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Google's speedy Fiber runs into reality of huge cable costs

Google Fiber, Alphabet's bold plan to create a competitor to the telecom industry establishment's high-speed internet and TV service, is slowing down.

According to a report in the Wall Street Journal, Google's speedy Fiber has run into reality: Telecom business costs are steep and require a rethink. Costs include digging up backyards and streets to lay cables, and dealing with an old guard in the telecom business that owns utility poles and isn't always inclined to play along. The time and expense involved are now forcing the tech giant to consider an alternative road map for providing broadband access to homes and businesses across the United States.

Jonathan Reichental, chief technology officer of the city of Palo Alto, California, was quoted by the WSJ saying Google Fiber executives recently told him plans to bring the service to Palo Alto and nearby cities are on hold for at least six months.

"We're continuing to work with city leaders to explore the possibility of bringing Google Fiber to many cities. This means deploying the latest technologies in alignment with our product road map, while understanding local considerations and challenges, which takes time," Alphabet said in a statement to the WSJ.

There are currently six U.S. cities with Fiber: Provo, Utah; Kansas City (Missouri and Kansas); Austin, Texas; Huntsville, Alabama; Atlanta; and Charlotte, North Carolina.Fiber has plans to expand to as many as 16 new cities. Fiber offers residential service but has also been a key selling point for cities to attract small business and for real estate property managers.

A Fiber plan that includes high-speed internet (estimated at 30 times faster than the industry average) and TV costs $130 in cities such as Kansas City — $70 for internet alone and $60 for TV service.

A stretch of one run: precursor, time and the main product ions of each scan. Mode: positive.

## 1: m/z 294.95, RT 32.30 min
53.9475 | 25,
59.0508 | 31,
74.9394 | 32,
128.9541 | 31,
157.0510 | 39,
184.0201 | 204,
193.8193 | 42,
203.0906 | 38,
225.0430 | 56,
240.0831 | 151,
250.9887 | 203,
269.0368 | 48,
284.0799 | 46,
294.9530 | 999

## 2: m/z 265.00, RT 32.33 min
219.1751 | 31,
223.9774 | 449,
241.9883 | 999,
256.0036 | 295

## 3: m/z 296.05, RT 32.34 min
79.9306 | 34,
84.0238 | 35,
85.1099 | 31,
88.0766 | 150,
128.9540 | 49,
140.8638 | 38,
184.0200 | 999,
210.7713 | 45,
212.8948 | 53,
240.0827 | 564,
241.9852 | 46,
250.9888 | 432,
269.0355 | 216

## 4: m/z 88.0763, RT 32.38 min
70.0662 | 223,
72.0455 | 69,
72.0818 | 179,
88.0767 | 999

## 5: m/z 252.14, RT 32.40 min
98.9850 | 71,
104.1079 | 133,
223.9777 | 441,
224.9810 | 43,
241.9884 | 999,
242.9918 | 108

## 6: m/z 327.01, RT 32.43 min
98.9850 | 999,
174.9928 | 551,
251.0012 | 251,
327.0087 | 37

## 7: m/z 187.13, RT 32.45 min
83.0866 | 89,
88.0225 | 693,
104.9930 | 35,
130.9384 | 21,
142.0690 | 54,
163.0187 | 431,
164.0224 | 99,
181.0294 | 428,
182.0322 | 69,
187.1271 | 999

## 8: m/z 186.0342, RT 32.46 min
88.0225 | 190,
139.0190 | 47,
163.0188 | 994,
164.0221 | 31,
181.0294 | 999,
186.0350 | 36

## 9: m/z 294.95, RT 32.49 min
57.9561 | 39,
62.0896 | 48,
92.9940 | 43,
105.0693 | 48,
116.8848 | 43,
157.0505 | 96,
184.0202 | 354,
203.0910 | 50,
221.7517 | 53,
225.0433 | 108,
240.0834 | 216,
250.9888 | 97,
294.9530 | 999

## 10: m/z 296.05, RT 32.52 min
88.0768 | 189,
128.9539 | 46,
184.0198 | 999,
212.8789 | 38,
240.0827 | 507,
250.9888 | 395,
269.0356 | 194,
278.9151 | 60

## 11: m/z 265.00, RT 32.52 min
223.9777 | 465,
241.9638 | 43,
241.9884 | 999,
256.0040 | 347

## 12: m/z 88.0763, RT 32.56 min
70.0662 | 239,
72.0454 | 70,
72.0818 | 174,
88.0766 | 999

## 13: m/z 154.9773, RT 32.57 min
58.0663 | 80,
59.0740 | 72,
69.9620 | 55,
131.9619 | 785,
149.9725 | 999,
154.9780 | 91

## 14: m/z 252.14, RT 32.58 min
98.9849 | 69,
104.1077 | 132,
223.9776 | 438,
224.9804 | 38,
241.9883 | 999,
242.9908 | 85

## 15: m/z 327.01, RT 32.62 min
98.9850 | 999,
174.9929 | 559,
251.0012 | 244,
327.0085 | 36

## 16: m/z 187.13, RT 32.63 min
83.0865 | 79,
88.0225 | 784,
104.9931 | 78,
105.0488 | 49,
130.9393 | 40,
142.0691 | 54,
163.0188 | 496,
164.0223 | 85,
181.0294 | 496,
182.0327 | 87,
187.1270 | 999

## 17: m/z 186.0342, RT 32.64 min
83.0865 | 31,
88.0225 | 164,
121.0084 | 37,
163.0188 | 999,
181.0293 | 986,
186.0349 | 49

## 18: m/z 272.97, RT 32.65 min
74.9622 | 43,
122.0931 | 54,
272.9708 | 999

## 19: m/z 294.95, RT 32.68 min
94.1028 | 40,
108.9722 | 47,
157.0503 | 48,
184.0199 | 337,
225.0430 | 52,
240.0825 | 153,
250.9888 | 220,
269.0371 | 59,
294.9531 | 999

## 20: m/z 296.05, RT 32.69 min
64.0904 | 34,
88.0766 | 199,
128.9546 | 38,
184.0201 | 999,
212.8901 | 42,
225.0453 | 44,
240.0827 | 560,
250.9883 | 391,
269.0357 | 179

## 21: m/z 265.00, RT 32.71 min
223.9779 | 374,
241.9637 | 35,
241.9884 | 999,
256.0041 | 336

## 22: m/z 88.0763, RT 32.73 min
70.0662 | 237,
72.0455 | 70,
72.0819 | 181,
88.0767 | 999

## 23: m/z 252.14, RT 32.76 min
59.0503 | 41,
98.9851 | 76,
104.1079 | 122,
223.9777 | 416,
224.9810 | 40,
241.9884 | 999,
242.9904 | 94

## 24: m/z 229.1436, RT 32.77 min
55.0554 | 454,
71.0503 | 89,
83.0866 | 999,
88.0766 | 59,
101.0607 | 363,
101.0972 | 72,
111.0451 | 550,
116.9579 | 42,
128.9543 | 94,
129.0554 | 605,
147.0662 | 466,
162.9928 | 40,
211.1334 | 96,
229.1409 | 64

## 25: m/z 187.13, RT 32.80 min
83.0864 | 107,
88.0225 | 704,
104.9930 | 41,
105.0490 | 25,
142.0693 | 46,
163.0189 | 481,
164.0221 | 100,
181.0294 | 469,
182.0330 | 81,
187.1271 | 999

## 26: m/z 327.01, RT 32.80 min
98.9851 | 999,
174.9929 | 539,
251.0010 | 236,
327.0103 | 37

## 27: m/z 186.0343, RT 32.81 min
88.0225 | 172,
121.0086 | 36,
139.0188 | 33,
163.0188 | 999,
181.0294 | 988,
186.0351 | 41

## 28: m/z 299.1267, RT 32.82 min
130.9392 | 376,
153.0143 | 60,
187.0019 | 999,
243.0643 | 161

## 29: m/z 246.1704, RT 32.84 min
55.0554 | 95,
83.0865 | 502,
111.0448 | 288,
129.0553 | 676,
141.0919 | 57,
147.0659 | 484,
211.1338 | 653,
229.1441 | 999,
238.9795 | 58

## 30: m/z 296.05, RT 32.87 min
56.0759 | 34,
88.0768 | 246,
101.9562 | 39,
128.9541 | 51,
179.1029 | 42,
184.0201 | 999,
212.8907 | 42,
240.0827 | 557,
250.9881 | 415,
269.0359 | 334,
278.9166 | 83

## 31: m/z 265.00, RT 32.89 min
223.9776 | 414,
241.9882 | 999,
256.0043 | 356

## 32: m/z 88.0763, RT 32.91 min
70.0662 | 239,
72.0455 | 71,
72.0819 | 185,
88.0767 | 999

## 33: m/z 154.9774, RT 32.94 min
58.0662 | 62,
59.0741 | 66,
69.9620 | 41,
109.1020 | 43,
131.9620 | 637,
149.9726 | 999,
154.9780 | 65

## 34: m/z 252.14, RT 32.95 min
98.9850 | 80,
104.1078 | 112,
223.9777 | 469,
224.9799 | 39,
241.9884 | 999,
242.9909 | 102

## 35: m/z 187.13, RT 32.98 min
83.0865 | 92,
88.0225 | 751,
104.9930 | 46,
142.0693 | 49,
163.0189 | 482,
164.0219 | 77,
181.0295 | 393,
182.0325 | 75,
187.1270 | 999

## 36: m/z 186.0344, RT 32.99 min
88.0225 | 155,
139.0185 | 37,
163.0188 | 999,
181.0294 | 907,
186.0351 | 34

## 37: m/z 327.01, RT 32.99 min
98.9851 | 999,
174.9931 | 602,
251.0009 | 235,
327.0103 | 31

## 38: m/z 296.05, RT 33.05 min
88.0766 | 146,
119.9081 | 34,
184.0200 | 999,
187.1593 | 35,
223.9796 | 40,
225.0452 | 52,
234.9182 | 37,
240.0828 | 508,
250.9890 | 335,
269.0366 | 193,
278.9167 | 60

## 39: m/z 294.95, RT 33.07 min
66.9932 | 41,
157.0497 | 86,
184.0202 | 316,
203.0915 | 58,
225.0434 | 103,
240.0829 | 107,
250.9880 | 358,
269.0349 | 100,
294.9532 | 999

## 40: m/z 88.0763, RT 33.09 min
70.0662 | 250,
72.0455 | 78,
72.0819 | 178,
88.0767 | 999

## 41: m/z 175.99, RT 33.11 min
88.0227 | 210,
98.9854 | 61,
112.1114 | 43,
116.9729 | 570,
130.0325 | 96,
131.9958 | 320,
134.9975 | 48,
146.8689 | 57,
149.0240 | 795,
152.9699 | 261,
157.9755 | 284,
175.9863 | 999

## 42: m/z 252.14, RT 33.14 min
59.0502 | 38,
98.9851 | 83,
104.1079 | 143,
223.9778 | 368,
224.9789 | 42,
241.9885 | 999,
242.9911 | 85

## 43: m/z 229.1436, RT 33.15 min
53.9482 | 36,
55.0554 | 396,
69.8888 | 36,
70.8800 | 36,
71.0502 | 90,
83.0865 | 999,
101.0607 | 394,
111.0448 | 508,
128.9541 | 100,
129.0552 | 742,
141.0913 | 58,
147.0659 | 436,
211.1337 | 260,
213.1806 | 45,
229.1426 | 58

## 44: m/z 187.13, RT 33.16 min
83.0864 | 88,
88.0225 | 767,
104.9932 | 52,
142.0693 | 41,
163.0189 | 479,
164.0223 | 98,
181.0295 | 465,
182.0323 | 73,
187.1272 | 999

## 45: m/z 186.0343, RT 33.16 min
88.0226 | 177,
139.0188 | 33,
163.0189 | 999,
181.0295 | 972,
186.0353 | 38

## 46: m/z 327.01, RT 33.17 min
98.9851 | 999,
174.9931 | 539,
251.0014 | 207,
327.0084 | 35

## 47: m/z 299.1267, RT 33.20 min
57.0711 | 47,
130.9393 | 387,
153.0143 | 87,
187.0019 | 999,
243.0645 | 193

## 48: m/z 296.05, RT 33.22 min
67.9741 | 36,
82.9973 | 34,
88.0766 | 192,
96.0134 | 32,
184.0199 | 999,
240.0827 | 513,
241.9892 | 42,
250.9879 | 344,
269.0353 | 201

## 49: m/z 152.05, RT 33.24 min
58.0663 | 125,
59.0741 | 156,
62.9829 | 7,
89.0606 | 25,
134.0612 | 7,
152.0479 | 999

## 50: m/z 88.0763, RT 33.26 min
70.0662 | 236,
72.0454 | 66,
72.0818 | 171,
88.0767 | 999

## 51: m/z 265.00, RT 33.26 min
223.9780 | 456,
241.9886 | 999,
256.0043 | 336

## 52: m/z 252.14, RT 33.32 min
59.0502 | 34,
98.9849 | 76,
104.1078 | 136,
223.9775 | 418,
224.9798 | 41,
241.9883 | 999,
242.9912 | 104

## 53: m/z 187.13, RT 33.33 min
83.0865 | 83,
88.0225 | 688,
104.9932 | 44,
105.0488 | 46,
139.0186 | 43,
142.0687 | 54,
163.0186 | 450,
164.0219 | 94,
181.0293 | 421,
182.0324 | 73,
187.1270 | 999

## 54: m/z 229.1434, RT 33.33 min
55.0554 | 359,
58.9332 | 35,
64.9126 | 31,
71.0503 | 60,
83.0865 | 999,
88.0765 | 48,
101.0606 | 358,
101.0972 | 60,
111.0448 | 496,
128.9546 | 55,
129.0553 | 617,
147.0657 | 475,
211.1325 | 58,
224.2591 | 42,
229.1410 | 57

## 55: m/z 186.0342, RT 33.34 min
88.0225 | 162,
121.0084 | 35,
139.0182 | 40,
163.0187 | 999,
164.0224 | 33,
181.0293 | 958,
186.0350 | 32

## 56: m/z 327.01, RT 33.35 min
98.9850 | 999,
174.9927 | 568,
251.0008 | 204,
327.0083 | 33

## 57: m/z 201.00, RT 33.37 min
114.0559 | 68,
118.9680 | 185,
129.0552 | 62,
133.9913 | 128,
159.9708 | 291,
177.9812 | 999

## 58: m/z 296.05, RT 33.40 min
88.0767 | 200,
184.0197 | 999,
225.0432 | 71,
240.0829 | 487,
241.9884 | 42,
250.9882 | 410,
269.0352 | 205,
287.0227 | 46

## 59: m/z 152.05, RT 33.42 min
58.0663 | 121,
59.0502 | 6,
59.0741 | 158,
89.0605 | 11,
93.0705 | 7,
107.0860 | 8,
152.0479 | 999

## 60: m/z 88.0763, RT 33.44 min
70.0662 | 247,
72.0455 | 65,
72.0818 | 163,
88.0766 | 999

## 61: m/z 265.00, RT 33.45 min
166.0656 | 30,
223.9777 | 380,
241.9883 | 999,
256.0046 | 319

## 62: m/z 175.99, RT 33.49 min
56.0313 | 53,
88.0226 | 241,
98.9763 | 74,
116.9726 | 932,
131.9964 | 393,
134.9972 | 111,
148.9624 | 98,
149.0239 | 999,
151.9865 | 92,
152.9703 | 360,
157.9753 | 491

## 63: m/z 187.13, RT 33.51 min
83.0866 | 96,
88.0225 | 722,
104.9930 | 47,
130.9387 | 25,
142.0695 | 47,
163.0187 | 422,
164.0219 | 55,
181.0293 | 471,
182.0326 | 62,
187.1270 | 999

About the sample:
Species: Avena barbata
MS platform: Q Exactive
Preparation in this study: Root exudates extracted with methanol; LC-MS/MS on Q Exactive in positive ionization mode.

In June, Google Fiber bought Webpass, a 13-year-old internet service provider focusing on businesses and residential connections. Like Google Fiber, Webpass offers speeds of up to 1 gigabyte per second.

In an interview with Recode earlier this year, Craig Barratt, CEO of the Access unit that oversees Fiber, said the company is working on connecting wireless towers to existing fiber lines and is "experimenting with a number of different wireless technologies" to make that happen. It was the first time Barratt or anyone at Alphabet had publicly talked about their interest in wireless.

"We are experimenting with a number of different wireless technologies. One of the things that is intriguing about wireless is that it allows you to reach houses and users that are in lower-density settings — where fiber becomes too expensive. So providing fixed wireless services using some of the technologies we think are ways of accelerating our deployments," Barratt told Recode.

The WSJ estimated Google has spent hundreds of millions of dollars to dig up ground and lay cable for Fiber operations. In its most recent earnings, the "Other Bets" Google unit that includes Fiber reported revenue of $185 million but an operating loss of $859 million. Fiber is one of only three bets in this category to earn money, alongside smart thermostat-maker Nest and its life-sciences unit Verily.

Barratt told Recode that Fiber is not fixated on a single technology approach to broadband service: "We think, over time, there will be a sort of heterogeneous mix of technologies that we can use, depending upon the type of problem we're trying to solve."